KwaDukuza - Maureen Lucky Khuzwayo was described on Monday as a likeable business studies professional who loved her job and was always prepared to put in extra effort to benefit education.
But the life of the Zephania Secondary School teacher came to an abrupt and brutal end in an execution-style killing that has instilled fear in the KwaMaphumulo community, outside KwaDukuza, and has led to a warning by her colleagues they will not return to their classrooms in January unless measures are put in place to ensure their safety.
Khuzwayo, 52, a married mother of four, was shot three times on Friday just as she was about to leave the school premises after the release of progress cards to parents and pupils.
An unknown man entered the school and asked for a Grade 11 pupil’s report that had already been collected by the pupil before the man’s arrival.
“He pointed the gun at her and fired twice,” said a teacher who asked for anonymity for fear of reprisals. “Khuzwayo fell to the ground and the man jumped over her and walked away. We thought he was leaving but we were wrong. He turned around, walked back and shot her in the head and walked away with the gun in his hand. We rushed to her rescue as she lay in a pool of blood.”
Khuzwayo, who taught at the school for 16 years and was head of its commerce department, was shot in the arm, stomach and head, and died on her way to the local uMphumulo hospital.
Officials of the KwaZulu-Natal Department of Education visited the school on Monday to offer counselling to traumatised staff and pupils, and also to hear of the events that led to the murder.
A day before the shooting, the school was broken into and a computer and the school’s cheque book were stolen, they were told.
A teacher said she was having sleepless nights after witnessing Khuzwayo dying, which she said lasted about 10 minutes.
“The suspect fired a warning shot before shooting Khuzwayo at close range,” she said, battling to contain her emotions.
She said the gunman had not introduced himself when he went up to Khuzwayo to ask for the report card.
Khuzwayo went to search for it, but when she told the gunman she could not find it, he continued to “hover” around the premises, while other staff members kept watch.
“We walked out of the admin block as a group and found the man still standing outside,”
she said. It was then that he pulled out his gun and fired a warning shot which dispersed the group of teachers, leaving Khuzwayo alone.
When police arrived after the shooting, they took the school security guard, Thokozani Ndlovu, and drove around the area in an attempt to find the suspect.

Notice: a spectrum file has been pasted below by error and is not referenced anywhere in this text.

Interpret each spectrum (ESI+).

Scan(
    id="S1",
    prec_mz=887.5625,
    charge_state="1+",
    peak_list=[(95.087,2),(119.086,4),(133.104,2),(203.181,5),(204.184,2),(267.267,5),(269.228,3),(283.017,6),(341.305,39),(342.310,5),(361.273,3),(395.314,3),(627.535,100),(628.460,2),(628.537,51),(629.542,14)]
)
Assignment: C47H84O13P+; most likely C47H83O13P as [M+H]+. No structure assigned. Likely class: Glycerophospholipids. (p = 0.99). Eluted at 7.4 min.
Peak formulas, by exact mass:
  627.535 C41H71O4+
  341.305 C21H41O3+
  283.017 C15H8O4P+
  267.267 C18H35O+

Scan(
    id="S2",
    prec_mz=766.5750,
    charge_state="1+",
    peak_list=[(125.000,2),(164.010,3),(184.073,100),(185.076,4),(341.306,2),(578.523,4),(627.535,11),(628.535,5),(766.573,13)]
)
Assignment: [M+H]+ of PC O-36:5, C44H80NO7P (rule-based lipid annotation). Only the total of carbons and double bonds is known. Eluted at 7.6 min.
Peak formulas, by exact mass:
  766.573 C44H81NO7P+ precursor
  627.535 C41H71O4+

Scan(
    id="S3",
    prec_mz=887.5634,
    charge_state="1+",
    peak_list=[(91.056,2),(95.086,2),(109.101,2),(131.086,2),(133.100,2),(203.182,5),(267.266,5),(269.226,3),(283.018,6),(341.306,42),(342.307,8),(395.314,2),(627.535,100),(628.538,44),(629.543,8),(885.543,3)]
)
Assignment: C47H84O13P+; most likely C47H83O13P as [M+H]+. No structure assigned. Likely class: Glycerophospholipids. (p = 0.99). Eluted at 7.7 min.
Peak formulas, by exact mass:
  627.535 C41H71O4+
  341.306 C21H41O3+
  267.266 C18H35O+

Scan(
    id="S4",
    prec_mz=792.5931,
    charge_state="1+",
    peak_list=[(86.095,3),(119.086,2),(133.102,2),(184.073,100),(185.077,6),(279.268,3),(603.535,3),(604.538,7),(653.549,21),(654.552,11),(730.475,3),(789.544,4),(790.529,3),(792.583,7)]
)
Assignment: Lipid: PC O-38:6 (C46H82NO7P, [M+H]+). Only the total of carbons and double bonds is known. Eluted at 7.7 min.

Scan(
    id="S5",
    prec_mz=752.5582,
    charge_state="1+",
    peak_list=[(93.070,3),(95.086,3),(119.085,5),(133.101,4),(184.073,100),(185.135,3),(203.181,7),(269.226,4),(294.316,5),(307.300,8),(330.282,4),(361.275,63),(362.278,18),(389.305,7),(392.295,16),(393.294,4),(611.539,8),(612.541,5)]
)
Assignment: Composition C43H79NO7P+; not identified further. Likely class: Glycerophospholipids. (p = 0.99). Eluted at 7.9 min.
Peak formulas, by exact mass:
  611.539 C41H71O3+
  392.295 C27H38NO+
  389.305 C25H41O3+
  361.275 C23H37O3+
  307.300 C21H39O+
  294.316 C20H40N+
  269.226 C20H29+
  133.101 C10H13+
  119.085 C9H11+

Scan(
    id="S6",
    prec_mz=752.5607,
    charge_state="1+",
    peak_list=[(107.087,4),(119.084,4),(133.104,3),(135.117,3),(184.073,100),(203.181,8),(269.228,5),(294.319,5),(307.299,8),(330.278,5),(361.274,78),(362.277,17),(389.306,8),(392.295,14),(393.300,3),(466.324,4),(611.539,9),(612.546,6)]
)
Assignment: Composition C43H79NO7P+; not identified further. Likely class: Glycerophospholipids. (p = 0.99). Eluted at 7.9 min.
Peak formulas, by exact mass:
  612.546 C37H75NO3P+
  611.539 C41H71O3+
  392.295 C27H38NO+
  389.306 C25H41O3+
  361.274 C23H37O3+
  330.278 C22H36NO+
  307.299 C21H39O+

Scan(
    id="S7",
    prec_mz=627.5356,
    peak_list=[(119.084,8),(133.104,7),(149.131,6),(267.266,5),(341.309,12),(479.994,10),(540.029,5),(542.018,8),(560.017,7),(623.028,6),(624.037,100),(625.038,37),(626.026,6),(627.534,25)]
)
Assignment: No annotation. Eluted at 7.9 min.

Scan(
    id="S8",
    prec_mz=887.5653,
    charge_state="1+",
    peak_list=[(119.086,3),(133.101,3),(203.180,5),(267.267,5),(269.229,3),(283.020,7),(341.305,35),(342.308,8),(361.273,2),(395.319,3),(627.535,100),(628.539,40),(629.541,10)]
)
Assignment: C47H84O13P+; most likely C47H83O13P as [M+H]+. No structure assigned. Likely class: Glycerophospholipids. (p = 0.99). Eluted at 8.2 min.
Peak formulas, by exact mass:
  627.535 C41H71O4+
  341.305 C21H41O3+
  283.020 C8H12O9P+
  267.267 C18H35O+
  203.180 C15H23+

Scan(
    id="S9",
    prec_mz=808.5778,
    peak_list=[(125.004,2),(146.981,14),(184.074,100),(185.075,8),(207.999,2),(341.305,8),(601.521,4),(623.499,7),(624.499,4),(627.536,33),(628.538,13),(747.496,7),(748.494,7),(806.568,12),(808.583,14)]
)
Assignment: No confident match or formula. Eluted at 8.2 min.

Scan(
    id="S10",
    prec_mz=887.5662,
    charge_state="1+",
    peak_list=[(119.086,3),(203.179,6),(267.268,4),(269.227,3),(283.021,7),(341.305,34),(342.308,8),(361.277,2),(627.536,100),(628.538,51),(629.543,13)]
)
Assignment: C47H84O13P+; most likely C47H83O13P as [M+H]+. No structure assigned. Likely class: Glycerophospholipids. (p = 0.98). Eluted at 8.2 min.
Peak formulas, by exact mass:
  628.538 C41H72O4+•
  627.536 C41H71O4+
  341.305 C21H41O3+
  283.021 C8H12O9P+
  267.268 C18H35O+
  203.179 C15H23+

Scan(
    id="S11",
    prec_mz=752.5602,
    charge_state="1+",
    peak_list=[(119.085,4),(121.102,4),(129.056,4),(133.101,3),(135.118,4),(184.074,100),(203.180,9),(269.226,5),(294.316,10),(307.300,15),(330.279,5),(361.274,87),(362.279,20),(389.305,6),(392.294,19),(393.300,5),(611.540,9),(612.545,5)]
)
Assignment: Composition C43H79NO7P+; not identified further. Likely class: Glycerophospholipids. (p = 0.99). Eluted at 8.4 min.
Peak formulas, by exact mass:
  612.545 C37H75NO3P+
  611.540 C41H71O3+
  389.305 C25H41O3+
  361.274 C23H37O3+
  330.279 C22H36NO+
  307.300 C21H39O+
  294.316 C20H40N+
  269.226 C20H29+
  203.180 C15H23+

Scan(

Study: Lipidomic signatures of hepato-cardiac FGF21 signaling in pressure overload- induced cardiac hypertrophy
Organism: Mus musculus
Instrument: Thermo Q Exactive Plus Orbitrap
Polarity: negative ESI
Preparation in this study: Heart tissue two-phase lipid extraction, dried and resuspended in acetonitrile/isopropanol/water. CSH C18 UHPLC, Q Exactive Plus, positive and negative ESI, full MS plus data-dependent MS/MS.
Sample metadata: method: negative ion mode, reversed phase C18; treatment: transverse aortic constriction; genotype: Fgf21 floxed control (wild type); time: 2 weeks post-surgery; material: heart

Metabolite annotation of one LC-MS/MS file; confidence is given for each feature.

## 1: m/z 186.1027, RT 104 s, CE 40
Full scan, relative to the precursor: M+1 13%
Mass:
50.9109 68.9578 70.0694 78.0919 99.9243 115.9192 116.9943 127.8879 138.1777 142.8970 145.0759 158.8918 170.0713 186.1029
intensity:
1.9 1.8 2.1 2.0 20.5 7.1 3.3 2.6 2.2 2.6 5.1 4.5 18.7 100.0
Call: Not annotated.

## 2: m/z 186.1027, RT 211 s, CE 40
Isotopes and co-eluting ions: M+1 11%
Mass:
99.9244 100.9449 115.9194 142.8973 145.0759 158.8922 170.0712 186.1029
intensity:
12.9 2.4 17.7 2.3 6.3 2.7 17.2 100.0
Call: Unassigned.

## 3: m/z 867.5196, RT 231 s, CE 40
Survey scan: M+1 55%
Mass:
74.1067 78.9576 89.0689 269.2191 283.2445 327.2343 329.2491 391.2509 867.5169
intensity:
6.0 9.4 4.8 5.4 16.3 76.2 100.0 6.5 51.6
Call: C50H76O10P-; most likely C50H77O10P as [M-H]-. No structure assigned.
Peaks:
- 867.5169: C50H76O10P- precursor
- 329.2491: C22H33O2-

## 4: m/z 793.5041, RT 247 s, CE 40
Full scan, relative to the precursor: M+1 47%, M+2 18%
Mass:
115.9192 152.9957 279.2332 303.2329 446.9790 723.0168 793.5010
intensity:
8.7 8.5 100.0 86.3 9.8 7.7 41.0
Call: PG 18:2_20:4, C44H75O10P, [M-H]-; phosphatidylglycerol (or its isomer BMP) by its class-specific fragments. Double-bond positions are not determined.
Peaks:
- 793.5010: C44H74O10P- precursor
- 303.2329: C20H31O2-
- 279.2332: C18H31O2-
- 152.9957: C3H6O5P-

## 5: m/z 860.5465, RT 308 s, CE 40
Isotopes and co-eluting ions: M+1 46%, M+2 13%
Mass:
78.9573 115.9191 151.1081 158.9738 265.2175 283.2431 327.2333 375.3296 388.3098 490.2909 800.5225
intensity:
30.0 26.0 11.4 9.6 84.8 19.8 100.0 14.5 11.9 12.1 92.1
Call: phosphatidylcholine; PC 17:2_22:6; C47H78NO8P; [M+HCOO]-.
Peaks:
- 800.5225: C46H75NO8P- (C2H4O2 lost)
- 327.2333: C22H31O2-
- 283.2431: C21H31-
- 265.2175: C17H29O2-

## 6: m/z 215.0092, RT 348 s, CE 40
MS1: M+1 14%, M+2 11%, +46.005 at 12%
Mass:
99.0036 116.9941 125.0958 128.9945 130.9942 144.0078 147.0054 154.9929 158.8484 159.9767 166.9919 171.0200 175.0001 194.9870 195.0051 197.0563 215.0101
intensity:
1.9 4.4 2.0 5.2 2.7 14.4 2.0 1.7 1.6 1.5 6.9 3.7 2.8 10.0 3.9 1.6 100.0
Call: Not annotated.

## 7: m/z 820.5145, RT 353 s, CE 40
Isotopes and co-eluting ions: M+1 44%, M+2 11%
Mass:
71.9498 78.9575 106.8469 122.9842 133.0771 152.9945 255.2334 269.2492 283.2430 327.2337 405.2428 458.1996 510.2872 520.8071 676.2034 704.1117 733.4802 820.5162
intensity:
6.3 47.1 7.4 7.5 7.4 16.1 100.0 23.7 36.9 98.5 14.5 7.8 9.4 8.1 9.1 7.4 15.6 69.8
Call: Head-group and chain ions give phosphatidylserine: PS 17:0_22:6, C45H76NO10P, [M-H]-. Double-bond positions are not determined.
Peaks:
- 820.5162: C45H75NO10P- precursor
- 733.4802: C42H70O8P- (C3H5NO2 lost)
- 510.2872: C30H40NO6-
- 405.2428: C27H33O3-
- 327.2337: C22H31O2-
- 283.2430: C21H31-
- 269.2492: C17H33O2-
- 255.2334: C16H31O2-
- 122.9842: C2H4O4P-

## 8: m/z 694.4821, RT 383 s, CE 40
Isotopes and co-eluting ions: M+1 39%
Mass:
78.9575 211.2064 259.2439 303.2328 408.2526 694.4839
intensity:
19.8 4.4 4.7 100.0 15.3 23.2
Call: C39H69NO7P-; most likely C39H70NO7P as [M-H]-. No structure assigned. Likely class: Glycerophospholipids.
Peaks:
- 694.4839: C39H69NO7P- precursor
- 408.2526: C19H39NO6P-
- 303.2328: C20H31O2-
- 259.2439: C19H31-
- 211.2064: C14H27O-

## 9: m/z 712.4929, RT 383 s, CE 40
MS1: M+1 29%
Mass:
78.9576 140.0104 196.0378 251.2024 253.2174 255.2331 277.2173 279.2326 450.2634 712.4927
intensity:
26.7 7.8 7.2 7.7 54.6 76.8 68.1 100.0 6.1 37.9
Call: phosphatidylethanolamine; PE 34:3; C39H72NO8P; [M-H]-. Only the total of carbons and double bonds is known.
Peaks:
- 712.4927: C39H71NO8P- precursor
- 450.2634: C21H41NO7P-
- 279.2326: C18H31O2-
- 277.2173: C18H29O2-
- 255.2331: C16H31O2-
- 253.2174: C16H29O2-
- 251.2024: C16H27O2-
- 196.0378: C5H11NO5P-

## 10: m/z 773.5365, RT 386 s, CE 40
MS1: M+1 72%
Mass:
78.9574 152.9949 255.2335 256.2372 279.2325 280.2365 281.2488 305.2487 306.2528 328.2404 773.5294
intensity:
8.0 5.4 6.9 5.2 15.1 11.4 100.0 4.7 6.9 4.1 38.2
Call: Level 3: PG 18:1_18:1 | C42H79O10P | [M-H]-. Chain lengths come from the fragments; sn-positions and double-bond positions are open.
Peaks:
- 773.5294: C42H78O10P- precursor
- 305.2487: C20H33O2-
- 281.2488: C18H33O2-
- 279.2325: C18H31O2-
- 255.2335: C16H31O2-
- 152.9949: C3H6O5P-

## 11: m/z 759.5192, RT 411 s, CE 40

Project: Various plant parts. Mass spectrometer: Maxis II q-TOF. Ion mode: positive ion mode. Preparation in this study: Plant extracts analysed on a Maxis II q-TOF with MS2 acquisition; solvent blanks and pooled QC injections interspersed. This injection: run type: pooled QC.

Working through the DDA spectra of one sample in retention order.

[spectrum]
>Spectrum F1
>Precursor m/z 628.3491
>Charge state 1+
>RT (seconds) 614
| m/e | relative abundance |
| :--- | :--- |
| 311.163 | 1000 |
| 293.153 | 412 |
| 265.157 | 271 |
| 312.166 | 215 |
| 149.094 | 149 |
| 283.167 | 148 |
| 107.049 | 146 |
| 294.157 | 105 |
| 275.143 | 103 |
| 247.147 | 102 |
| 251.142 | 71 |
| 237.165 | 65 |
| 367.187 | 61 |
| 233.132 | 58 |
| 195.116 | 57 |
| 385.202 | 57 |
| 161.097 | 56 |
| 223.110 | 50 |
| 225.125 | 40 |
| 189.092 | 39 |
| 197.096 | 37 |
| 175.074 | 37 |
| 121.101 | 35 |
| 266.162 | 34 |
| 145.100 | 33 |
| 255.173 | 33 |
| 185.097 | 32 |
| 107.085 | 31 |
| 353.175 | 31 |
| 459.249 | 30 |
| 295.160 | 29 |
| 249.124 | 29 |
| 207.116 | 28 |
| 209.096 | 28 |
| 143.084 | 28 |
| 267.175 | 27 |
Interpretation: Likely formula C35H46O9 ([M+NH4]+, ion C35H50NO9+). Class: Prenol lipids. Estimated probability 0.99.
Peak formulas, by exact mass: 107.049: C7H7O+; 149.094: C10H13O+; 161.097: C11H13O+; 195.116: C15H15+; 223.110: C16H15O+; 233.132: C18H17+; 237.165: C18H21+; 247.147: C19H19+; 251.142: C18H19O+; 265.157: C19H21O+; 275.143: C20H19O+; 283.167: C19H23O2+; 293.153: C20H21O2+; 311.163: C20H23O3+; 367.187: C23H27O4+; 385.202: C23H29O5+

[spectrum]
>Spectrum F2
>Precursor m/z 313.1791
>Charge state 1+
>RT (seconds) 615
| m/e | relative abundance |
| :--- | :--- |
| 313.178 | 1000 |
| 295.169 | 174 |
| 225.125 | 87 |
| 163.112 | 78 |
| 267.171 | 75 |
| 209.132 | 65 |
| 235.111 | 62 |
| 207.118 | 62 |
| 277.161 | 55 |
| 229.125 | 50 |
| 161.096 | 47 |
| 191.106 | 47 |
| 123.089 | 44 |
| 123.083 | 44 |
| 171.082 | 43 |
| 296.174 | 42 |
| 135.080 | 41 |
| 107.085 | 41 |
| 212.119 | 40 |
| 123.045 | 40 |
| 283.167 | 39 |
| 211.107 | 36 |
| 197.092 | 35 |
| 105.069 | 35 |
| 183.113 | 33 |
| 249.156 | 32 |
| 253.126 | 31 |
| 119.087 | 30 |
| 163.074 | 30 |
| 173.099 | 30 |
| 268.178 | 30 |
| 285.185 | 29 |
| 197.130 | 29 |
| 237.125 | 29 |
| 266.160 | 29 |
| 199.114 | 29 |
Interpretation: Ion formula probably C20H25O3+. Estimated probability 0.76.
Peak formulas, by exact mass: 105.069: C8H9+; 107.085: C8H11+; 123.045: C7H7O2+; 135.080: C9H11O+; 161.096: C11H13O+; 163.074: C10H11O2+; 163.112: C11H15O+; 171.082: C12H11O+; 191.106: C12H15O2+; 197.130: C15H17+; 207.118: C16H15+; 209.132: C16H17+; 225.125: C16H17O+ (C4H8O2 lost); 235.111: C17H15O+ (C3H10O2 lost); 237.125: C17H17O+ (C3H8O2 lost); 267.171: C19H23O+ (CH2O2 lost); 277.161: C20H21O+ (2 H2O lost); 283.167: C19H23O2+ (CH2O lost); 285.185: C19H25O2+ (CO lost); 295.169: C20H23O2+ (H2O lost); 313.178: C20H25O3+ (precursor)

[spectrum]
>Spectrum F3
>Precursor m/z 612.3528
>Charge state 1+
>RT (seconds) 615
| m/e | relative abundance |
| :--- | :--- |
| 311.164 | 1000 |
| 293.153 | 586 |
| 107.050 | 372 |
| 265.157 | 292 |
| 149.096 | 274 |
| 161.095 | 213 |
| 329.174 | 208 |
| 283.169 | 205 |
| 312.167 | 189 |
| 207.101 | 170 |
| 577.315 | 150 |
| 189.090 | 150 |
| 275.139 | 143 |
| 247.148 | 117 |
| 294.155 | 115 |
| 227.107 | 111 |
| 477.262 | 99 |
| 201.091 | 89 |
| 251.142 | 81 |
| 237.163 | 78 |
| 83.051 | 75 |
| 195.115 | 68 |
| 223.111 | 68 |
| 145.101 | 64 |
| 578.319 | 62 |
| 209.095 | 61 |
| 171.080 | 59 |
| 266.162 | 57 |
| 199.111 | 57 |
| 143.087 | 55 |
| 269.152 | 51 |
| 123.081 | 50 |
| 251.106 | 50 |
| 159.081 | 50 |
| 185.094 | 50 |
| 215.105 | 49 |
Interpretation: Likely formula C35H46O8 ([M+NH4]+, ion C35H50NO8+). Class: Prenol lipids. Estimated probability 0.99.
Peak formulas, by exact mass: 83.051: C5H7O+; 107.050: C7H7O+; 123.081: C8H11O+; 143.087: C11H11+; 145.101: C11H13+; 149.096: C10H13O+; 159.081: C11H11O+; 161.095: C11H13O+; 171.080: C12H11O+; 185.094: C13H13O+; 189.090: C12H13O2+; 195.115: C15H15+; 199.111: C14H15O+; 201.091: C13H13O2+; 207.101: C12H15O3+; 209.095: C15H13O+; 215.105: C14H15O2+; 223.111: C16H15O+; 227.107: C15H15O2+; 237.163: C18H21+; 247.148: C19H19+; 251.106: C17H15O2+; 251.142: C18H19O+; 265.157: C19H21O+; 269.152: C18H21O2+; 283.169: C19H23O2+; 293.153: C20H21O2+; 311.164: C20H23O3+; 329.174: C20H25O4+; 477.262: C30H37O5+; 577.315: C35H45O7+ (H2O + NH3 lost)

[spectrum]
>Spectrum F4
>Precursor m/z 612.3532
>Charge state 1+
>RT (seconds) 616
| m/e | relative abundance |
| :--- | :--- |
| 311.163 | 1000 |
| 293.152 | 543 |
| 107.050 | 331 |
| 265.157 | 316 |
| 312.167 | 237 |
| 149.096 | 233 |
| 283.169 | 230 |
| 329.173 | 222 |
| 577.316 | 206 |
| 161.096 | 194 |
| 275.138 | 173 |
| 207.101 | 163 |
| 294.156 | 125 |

However, the search was unsuccessful.
Ndlovu said he had earlier seen the gunman on the premises and had asked him if he was being attended to.
“He told me that Khuzwayo was helping him,” he said.
However, Ndlovu and Khuzwayo’s family believe there is more to the killing that needed to be investigated.
“This killing has nothing to do with a report card… it’s outside affairs that have spilled into the school,” he said.
“He shot Khuzwayo and walked away, then he decided to walk back to finish the job and leave her dead…this person wanted to make sure she was dead.”
Principal Bheki Mhlongo said the pupil, whose report card had been requested by the gunman, had already collected his report before the shooting. He said the boy had passed all his subjects.
Asked if the gunman was a parent of the pupil, Mhlongo said it was unclear, because some pupils lived with guardians.
He said the pupil lived with his mother nearby the school and his father was employed at a university in Durban.
Teachers have threatened not to return next year if the gunman is not caught.
They have also asked the department to provide metal detectors they hope will deter people from bringing weapons into the school.
Mbuyiseni Mathonsi, provincial secretary of the SA Democratic Teachers Union, which Khuzwayo was a member of, said the shooting showed how vulnerable teachers were because of lack of security.
Department spokesman, Muzi Mahlambi, said the issue of security at schools was a concern. “We are trying with limited resources to put security in schools. We never thought that a person would just walk into a school and shoot a teacher,” he said.
KZN police spokesman Colonel Vincent Mdunge said a case of murder was being investigated, but no arrests had been made.
Khuzwayo’s grieving family is, meanwhile, preparing to bury her on Saturday.
Family spokeswoman Sibongile Khuzwayo said: “The family is hurting after her death and we are finding it hard to believe that her death was as a result of a progress card. It has nothing to do with that…it must be more than that.” - Daily News